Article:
• No human skeleton is identical: people’s bones vary in size, orientation, and proportion, and for some people bending the neck back too far can occlude (kink) the vertebral artery, reducing oxygen supply to the brain. So if you feel dizzy or faint, avoid dropping your head back so far and keep your neck long and strong.

2.  As the body is raised upward, allow the head gently to fall backward so that the head hangs backward as far as possible when the body is fully horizontal.

  • Avoid letting the “head hang backward as far as possible” to prevent compression of the cervical spine and vertebral artery. Instead, keep the neck long and strong.

3. The second position of this Rite is to lean backward as far as possible [which produces a significant arch in the lower back.]

  • The same situation as in 1 & 2 above also applies to the curve in the lower back, where many people experience back pain. So again, avoid compression, activate your core muscles, and keep your spine long and strong.

As in any new exercise program, you are advised to check with your doctor or qualified health practitioner if you have a history of neck, lower back, shoulder, or wrist pain; you would benefit from further instruction. Likewise, if you are unfit, overweight, or have never tried yoga-like exercises before, you are also recommended to seek further instruction.

Pendulum 5th Rite copyright www.T5T.com scaled

In the T5T program (short for The Five Tibetans), which I developed in teaching hundreds, now thousands, of students, these are the additions I have made. They improve your strength and fitness gradually with ease and safety and have been developed with the assistance of several qualified health practitioners.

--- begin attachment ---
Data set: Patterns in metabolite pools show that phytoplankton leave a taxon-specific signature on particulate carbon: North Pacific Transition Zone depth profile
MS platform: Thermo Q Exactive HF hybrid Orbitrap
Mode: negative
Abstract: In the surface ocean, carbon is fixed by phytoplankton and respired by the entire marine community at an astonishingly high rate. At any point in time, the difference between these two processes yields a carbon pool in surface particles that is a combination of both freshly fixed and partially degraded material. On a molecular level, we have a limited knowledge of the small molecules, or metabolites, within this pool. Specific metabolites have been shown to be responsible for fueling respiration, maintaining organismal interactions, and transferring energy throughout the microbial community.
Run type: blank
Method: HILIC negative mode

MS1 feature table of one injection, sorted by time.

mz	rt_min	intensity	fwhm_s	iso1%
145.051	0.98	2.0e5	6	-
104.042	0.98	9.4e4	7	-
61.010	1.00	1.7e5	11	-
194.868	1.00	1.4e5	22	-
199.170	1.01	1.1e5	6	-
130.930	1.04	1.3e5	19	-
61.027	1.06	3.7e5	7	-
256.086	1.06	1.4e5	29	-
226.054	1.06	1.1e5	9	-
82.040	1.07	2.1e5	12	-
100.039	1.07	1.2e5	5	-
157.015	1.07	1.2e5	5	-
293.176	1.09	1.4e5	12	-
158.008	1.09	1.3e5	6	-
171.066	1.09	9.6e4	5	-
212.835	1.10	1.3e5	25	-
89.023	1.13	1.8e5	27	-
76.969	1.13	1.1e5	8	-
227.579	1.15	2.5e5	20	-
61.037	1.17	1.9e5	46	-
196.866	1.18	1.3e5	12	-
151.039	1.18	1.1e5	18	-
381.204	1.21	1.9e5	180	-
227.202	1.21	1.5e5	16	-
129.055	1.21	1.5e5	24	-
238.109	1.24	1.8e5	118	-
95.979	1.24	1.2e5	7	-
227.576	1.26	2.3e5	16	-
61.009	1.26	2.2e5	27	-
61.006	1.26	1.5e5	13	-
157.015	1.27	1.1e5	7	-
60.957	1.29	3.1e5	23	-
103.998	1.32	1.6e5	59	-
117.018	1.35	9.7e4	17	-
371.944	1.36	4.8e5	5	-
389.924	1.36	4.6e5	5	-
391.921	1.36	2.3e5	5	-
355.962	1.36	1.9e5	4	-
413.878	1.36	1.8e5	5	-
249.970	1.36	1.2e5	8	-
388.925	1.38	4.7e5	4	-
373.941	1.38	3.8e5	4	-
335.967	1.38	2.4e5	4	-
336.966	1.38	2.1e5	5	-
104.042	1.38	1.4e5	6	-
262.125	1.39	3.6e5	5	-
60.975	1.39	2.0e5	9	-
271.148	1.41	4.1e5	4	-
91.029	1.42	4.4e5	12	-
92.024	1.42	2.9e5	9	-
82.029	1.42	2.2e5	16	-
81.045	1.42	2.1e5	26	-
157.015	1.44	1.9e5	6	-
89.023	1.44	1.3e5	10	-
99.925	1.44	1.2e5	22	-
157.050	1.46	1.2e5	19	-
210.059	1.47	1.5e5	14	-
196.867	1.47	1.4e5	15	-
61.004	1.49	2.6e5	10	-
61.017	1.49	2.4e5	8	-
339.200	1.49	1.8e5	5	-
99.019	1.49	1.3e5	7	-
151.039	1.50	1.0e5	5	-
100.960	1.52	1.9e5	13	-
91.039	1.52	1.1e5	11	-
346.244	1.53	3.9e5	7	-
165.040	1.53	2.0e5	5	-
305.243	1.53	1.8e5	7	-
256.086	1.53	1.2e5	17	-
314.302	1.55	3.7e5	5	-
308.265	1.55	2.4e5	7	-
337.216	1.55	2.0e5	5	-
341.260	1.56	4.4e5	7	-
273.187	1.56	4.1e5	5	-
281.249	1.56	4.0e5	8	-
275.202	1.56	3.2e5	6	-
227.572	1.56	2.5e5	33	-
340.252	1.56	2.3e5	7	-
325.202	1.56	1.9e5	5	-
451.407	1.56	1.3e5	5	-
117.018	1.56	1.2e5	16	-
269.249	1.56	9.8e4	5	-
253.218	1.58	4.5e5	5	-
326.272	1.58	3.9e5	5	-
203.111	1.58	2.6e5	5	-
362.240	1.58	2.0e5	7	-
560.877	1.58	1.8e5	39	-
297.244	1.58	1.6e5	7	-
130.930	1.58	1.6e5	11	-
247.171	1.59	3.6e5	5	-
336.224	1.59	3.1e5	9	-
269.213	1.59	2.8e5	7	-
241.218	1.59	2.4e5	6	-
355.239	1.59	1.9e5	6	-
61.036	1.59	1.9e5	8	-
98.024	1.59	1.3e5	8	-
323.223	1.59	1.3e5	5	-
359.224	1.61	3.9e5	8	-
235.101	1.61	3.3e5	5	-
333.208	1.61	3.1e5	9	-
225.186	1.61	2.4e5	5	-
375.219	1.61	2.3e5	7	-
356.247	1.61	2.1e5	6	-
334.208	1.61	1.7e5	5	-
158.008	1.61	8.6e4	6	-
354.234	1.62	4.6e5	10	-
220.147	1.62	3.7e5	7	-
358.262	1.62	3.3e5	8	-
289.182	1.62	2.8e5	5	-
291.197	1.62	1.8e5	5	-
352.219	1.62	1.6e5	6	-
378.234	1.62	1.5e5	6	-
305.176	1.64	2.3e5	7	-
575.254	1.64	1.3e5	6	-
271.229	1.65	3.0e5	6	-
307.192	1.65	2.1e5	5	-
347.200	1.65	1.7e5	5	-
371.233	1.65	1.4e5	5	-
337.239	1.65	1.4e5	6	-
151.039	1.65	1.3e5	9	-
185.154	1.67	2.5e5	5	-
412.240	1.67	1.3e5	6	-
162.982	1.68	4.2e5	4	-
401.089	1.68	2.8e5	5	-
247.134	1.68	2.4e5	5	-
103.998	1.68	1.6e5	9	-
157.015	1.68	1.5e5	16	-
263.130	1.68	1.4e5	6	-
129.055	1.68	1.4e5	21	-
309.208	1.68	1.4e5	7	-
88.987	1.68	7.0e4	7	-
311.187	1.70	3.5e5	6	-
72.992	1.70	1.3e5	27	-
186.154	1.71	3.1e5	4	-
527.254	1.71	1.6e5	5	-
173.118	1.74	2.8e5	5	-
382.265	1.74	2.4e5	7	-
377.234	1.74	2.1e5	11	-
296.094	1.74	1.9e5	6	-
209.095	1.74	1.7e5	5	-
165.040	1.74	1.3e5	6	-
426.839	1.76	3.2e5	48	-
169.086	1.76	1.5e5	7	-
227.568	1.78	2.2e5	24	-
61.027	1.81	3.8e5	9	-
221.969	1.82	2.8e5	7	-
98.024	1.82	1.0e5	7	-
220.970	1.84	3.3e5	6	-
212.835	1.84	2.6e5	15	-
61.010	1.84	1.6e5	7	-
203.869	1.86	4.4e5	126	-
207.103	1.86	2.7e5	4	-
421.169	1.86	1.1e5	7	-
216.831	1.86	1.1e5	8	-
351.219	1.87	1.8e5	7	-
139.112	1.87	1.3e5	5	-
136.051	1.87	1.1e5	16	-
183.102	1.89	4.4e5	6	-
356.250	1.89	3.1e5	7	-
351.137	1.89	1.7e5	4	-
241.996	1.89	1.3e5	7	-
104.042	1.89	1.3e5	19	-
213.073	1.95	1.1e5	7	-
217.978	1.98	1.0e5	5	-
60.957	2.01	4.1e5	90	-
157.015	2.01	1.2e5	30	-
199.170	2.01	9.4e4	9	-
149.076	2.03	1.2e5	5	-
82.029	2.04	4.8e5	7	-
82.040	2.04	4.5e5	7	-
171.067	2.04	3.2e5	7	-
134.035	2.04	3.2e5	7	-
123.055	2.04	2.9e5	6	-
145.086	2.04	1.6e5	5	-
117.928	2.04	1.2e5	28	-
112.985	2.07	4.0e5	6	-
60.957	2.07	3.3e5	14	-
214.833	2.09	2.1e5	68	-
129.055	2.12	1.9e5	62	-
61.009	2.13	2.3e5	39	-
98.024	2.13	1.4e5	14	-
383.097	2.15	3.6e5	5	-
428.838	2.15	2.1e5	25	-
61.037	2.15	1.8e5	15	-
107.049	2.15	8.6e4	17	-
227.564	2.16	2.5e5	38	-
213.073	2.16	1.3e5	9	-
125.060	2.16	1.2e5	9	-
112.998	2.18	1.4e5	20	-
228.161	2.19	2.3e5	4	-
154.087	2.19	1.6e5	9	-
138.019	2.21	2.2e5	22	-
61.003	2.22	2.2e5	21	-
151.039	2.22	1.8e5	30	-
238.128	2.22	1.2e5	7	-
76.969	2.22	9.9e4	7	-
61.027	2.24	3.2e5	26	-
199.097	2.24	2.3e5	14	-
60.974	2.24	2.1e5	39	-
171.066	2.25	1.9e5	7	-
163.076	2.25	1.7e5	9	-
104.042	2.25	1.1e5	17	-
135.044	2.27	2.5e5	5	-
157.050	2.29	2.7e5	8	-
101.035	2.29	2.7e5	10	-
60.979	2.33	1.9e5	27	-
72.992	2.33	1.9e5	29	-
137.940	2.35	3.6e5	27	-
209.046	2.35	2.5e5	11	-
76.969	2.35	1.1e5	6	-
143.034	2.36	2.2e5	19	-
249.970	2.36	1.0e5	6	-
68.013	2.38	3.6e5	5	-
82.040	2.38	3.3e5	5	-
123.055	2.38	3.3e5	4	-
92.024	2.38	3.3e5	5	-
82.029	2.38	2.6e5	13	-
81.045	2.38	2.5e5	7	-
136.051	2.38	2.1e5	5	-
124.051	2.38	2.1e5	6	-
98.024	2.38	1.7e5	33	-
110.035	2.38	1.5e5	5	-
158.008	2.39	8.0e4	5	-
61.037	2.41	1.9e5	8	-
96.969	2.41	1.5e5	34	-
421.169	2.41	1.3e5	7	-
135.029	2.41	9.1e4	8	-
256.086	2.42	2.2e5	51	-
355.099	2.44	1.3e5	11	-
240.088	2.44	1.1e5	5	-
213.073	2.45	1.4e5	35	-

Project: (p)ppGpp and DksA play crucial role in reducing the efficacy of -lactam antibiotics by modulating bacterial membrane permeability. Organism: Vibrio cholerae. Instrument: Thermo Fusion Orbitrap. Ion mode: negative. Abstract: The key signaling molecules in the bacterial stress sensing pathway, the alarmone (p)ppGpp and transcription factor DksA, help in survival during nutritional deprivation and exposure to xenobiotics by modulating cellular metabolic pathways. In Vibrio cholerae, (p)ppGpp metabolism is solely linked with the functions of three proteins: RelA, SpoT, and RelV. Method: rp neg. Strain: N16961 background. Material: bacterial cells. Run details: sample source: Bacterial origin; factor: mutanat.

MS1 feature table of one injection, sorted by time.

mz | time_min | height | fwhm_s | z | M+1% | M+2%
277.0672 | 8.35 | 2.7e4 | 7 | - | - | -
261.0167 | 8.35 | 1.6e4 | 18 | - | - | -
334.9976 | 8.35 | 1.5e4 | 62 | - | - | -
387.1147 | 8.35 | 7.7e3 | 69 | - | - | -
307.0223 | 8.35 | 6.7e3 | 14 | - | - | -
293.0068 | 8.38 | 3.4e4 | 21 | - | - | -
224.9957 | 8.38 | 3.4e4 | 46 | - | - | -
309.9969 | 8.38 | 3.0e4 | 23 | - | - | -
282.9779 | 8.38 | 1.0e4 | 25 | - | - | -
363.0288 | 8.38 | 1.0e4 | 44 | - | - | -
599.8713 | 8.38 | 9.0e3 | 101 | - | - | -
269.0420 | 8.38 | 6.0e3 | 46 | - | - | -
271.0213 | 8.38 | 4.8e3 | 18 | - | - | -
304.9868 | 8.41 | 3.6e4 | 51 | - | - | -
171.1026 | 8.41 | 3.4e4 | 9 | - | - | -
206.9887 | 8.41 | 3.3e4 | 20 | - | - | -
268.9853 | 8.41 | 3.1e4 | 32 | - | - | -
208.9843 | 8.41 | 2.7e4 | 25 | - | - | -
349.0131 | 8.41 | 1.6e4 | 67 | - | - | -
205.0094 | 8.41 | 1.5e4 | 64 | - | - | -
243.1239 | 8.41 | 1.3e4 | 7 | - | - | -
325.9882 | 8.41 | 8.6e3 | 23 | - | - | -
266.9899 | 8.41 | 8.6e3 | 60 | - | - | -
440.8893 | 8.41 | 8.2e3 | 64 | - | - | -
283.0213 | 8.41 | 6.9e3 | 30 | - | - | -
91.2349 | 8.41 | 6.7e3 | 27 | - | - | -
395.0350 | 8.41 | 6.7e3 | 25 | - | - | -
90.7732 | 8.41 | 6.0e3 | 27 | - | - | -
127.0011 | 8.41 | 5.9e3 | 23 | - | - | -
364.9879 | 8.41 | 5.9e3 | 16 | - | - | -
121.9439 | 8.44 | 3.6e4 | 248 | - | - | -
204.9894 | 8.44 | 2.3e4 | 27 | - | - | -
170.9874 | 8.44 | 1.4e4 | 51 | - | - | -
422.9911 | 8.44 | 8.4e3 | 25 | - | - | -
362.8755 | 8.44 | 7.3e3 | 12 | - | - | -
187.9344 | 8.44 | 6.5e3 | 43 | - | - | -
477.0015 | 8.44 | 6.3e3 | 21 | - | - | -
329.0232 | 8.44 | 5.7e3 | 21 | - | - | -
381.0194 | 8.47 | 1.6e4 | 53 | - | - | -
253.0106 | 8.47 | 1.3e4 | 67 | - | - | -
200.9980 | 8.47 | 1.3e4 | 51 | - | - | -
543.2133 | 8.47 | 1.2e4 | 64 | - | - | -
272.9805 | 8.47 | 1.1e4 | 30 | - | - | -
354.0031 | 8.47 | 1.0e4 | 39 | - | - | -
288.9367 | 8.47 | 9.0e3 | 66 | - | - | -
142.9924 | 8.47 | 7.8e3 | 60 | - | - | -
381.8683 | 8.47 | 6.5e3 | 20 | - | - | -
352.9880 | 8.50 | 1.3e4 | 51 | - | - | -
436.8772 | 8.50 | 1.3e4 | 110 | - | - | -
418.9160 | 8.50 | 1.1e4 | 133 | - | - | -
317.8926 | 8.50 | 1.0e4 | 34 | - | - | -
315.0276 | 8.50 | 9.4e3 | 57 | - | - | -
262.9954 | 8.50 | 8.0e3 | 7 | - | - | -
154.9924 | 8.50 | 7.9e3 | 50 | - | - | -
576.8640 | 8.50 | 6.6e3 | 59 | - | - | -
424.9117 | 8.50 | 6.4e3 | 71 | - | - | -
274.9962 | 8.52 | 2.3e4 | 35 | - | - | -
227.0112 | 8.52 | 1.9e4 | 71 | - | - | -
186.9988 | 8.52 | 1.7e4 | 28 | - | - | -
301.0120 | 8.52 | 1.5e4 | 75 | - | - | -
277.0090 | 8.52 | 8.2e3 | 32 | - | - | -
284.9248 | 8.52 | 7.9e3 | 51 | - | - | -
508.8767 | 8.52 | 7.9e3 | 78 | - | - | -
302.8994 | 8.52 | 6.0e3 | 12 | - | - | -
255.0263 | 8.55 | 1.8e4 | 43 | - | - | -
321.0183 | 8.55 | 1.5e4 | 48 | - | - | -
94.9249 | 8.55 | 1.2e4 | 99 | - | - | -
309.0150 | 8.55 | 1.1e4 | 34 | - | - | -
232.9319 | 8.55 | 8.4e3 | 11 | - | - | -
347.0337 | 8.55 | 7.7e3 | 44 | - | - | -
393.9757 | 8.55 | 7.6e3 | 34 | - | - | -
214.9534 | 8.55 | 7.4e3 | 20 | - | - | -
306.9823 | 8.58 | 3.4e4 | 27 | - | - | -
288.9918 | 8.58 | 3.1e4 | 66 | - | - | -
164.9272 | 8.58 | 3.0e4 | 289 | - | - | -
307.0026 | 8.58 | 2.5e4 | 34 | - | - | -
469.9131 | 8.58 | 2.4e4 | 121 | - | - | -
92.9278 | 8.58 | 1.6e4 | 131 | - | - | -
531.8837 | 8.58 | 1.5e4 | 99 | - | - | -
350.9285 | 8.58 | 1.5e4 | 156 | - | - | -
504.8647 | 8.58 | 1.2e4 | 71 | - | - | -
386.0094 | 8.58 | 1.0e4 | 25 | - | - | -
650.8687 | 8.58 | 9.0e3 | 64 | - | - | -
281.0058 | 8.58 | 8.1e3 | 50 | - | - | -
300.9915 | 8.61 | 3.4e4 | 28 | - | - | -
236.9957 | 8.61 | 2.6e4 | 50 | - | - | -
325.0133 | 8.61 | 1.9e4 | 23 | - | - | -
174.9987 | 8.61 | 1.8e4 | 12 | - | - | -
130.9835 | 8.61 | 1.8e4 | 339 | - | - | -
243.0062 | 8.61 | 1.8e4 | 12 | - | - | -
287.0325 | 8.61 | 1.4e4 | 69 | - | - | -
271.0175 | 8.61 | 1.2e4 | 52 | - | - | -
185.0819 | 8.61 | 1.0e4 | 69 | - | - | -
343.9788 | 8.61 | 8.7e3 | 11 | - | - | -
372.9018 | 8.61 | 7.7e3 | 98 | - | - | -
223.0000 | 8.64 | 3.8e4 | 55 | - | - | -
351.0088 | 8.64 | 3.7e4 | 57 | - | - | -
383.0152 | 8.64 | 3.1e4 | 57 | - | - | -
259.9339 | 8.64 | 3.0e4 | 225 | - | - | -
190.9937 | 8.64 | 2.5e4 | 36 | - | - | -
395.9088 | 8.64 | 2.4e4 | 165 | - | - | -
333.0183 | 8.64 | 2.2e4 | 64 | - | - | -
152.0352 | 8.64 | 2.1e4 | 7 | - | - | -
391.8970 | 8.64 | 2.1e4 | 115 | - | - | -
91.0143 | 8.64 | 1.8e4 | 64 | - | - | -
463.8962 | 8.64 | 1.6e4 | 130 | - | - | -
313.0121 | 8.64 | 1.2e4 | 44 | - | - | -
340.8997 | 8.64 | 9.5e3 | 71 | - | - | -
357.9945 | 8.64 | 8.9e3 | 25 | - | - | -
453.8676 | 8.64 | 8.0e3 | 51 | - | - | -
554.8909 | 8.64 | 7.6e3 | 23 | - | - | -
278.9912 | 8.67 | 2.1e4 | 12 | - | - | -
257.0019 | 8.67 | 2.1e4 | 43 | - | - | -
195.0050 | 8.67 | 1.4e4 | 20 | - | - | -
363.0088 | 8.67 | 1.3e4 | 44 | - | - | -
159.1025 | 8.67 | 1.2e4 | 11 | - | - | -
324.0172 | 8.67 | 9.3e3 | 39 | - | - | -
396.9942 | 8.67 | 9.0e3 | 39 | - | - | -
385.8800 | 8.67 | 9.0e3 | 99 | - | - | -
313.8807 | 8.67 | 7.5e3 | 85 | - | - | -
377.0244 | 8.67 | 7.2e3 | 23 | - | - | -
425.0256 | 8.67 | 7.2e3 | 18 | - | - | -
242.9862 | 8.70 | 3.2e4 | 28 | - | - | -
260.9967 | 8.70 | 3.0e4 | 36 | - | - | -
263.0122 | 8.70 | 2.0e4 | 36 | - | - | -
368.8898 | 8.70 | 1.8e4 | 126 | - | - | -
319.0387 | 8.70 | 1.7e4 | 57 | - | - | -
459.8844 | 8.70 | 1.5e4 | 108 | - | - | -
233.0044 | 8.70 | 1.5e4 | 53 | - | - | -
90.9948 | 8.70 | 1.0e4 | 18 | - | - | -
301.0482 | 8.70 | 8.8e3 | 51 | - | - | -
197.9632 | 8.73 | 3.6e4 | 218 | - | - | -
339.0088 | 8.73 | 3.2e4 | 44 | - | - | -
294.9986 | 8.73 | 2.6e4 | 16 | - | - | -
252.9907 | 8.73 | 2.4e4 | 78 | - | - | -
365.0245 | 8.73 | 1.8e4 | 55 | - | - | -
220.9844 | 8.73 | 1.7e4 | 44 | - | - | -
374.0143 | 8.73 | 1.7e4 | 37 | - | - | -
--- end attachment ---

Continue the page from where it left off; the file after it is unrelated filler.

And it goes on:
• A Series of Steps - to build strength and flexibility safely and gradually
  • Incorporating Core Stability - to activate the deepest muscles of the trunk that wrap around the spine like a natural weight belt – to protect and keep the spine stable
  • Focus on correct alignment from start to finish - to prevent the development of muscular imbalances
  • Avoid collapsing the lumbar or cervical spine - to protect the lower back and neck
  • Avoid using the momentum of the movement – to avoid straining or injuring the lower back or neck
  • Addition of Energy Breathing – for improved health and vitality as well as boost the effects of the Rites

You can either learn how to practice the Rites with core stability (and breathing) from my book or by following the same method learned in our workshops in my Online Training Course. Click images below for details.